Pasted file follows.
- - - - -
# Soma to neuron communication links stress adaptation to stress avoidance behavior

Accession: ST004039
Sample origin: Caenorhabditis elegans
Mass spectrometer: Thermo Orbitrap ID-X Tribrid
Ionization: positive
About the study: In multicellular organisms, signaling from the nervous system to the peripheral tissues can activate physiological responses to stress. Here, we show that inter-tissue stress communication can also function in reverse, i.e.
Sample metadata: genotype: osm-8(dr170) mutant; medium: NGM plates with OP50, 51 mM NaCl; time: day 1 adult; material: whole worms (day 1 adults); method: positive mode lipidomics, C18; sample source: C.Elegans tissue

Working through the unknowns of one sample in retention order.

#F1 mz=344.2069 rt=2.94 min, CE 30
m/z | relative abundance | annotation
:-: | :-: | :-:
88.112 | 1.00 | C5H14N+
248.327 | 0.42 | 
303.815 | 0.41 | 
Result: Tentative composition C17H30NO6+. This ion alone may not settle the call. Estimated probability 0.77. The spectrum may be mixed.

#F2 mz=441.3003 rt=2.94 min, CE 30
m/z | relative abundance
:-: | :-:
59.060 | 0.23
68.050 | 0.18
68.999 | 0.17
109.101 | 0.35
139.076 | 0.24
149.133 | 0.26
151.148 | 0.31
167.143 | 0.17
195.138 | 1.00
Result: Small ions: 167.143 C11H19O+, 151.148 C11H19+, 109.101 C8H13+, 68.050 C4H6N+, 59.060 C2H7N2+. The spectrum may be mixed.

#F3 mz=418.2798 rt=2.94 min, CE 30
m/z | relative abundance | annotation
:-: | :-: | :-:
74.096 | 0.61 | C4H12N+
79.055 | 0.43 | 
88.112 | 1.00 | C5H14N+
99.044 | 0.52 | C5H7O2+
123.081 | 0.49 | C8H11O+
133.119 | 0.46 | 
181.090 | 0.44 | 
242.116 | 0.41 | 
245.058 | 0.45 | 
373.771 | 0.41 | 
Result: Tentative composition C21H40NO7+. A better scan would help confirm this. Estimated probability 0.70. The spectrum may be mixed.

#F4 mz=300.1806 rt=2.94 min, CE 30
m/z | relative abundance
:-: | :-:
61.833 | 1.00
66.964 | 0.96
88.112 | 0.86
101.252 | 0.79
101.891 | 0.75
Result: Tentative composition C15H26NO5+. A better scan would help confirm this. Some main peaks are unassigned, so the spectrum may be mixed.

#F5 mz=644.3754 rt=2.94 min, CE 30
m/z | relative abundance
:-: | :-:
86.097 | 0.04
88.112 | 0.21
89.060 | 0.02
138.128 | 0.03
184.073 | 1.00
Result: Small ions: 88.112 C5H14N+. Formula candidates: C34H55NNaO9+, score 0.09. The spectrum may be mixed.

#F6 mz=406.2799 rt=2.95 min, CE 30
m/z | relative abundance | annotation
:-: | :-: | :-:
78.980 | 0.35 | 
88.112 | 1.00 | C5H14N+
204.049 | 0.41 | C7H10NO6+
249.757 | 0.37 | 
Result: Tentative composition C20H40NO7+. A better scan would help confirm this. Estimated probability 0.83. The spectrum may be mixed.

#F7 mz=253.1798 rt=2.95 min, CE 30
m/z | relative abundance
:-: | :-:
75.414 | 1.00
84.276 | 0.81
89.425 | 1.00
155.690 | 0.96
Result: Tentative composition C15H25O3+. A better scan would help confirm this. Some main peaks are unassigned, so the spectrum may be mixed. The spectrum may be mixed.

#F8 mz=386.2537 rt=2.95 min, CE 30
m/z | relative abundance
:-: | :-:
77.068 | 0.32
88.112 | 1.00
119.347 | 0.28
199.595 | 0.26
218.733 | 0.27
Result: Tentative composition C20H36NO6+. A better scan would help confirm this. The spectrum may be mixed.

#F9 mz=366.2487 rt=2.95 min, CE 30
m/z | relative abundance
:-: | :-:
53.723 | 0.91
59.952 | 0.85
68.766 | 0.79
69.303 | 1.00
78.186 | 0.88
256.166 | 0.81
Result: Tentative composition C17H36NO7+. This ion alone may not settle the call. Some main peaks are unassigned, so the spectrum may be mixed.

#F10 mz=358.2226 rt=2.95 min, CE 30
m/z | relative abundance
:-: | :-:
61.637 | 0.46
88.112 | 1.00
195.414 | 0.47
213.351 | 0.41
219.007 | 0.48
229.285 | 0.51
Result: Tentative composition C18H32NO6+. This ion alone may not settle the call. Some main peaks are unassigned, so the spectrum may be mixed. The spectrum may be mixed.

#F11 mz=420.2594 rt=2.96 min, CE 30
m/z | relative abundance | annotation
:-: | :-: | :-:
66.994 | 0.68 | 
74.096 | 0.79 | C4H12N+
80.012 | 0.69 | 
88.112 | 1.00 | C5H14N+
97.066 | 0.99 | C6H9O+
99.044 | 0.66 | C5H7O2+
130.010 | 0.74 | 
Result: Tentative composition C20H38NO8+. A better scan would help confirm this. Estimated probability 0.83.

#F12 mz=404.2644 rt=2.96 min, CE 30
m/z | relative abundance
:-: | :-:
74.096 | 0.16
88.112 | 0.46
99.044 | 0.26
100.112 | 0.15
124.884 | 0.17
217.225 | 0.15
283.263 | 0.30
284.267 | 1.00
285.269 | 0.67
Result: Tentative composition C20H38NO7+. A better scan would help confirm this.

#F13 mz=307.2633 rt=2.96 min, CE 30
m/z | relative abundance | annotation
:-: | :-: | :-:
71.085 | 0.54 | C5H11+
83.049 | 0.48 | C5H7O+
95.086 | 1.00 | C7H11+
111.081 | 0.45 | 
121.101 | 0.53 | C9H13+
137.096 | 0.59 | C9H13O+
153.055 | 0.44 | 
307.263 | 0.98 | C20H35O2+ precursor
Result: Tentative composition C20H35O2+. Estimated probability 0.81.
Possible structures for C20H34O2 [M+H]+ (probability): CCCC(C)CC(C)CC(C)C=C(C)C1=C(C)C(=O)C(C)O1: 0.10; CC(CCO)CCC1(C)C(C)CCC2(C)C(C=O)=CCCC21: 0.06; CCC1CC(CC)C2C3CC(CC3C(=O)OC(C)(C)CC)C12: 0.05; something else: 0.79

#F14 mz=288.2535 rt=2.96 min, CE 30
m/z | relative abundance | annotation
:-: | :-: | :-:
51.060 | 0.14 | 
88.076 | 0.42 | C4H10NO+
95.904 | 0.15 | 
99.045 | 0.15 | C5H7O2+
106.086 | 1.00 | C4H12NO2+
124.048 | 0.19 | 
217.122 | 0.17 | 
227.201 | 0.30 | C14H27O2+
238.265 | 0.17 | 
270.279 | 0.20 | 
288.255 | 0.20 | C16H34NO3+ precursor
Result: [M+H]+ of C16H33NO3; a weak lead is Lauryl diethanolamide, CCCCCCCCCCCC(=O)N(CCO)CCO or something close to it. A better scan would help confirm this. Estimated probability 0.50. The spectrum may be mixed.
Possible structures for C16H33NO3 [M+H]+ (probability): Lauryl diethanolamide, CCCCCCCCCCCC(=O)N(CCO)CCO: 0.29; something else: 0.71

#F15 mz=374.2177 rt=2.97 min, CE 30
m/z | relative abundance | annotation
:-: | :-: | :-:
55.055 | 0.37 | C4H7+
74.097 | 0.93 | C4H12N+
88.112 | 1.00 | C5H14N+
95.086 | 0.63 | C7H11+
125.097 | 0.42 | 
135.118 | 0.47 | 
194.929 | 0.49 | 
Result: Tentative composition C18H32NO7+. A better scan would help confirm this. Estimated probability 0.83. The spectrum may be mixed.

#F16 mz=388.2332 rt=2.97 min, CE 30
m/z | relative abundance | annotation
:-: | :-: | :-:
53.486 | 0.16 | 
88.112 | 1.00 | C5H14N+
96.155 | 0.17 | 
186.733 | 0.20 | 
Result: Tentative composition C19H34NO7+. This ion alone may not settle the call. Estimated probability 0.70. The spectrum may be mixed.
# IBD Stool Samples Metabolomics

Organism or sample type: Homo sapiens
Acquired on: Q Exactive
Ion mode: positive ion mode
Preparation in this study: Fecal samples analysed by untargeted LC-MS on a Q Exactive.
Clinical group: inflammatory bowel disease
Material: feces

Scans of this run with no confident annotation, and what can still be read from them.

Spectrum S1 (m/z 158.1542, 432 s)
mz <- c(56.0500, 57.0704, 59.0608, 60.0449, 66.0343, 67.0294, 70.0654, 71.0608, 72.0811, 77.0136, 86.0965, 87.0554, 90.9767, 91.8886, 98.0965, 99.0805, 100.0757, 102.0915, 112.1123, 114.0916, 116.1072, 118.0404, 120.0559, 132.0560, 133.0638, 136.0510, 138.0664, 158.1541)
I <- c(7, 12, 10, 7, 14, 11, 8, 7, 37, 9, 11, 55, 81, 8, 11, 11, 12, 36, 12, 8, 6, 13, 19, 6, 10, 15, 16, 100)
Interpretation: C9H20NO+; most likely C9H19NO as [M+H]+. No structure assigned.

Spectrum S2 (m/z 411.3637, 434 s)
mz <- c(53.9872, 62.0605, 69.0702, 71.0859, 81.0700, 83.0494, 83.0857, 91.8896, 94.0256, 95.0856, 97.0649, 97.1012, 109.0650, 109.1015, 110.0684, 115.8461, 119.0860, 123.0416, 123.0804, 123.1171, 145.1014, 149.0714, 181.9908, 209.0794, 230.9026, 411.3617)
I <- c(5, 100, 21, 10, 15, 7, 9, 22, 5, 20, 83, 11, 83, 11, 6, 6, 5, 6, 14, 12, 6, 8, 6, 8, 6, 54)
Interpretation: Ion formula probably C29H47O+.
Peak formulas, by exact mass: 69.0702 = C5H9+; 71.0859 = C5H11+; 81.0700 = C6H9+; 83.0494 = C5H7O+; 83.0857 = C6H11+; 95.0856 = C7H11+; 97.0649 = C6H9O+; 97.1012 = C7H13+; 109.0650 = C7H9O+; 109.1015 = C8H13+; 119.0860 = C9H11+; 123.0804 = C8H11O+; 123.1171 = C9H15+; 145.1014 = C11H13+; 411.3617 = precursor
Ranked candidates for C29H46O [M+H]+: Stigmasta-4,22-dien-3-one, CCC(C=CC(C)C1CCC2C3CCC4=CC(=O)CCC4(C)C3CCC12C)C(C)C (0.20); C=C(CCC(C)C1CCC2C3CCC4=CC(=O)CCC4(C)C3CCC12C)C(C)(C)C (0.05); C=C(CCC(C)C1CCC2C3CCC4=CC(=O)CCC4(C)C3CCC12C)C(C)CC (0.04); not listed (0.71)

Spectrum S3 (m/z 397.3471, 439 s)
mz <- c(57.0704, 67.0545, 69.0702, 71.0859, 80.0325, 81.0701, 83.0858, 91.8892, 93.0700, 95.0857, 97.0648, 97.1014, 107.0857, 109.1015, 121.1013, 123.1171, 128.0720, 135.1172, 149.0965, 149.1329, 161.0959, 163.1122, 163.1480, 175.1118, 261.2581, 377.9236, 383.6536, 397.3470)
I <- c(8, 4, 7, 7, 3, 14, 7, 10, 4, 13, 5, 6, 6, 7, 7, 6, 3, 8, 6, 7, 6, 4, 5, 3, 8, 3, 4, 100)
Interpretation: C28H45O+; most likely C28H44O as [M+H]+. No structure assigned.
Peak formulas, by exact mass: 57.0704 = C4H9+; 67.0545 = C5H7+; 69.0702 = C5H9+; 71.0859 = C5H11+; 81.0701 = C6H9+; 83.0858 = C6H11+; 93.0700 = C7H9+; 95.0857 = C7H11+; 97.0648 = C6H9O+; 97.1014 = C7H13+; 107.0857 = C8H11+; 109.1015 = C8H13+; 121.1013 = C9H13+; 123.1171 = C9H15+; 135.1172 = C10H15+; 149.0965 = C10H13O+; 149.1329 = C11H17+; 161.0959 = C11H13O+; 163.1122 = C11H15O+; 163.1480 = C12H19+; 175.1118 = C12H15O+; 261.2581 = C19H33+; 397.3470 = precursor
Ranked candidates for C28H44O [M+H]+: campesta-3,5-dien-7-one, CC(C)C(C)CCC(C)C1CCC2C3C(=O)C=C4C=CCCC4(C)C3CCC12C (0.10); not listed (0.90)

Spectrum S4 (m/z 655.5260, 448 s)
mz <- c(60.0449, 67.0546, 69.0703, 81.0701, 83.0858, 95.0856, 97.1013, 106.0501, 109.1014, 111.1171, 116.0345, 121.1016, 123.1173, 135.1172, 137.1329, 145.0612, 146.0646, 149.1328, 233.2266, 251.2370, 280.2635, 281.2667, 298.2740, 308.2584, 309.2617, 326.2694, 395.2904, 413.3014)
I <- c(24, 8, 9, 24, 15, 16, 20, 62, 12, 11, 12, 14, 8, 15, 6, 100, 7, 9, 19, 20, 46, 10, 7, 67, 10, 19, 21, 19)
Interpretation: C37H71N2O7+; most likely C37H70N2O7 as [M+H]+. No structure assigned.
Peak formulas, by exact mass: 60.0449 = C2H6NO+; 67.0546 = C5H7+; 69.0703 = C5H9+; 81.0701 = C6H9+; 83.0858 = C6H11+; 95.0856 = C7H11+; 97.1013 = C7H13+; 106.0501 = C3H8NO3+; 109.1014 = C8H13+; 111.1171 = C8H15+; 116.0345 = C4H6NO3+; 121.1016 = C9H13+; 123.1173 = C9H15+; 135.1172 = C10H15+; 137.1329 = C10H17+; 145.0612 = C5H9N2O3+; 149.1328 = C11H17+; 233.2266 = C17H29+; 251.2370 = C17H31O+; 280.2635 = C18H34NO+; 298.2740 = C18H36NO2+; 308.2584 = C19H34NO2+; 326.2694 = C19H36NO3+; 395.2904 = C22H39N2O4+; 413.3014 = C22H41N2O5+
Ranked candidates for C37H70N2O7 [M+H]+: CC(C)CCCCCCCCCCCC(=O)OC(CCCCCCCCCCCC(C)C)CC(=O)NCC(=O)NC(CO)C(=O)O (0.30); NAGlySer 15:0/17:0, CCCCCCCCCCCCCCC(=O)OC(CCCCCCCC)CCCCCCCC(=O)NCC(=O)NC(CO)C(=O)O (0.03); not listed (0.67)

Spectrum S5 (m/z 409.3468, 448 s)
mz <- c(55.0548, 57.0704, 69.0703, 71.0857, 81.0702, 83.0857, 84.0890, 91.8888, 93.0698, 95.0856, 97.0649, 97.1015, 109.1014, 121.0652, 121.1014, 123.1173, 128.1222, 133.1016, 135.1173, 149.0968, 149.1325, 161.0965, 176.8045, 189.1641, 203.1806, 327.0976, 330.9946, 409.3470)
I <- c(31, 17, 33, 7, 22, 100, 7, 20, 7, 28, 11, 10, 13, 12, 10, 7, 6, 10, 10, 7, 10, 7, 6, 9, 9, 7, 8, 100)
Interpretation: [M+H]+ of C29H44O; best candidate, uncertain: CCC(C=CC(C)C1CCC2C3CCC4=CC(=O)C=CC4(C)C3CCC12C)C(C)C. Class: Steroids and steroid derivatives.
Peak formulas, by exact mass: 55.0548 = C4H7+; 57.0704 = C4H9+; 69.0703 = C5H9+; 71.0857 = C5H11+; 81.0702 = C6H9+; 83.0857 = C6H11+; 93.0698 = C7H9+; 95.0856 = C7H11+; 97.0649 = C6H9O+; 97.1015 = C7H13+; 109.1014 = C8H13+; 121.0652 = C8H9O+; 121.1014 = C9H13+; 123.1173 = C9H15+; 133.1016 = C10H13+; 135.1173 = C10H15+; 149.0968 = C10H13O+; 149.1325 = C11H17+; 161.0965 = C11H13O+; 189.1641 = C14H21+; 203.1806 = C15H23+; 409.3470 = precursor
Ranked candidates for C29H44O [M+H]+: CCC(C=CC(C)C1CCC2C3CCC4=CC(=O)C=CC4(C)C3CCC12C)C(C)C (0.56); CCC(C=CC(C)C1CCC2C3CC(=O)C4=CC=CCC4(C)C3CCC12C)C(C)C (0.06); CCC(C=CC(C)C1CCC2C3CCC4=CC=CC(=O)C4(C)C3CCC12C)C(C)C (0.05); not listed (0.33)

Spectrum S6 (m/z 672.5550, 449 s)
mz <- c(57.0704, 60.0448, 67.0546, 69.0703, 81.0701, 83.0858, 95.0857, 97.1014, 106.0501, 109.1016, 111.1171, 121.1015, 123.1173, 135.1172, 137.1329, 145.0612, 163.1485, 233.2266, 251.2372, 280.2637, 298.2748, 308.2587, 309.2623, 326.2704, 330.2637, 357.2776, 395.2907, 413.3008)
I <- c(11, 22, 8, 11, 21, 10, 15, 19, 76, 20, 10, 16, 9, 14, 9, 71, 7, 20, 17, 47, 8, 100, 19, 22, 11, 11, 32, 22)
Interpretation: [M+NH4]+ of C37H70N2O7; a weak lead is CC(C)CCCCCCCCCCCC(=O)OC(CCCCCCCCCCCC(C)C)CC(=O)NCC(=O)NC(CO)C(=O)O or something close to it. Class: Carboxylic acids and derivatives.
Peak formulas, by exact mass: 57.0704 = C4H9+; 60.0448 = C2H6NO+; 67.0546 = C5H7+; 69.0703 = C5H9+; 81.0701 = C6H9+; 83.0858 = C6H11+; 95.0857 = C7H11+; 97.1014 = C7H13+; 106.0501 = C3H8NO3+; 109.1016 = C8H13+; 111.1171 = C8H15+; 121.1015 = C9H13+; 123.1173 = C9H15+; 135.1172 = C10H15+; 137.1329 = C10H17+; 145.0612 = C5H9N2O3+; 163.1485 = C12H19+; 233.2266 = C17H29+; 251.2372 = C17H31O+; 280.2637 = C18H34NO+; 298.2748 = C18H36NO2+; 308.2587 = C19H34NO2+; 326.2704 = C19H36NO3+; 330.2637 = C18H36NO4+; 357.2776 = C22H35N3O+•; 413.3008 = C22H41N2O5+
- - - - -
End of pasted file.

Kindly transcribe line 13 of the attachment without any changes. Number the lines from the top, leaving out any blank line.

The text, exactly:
248.327 | 0.42 | 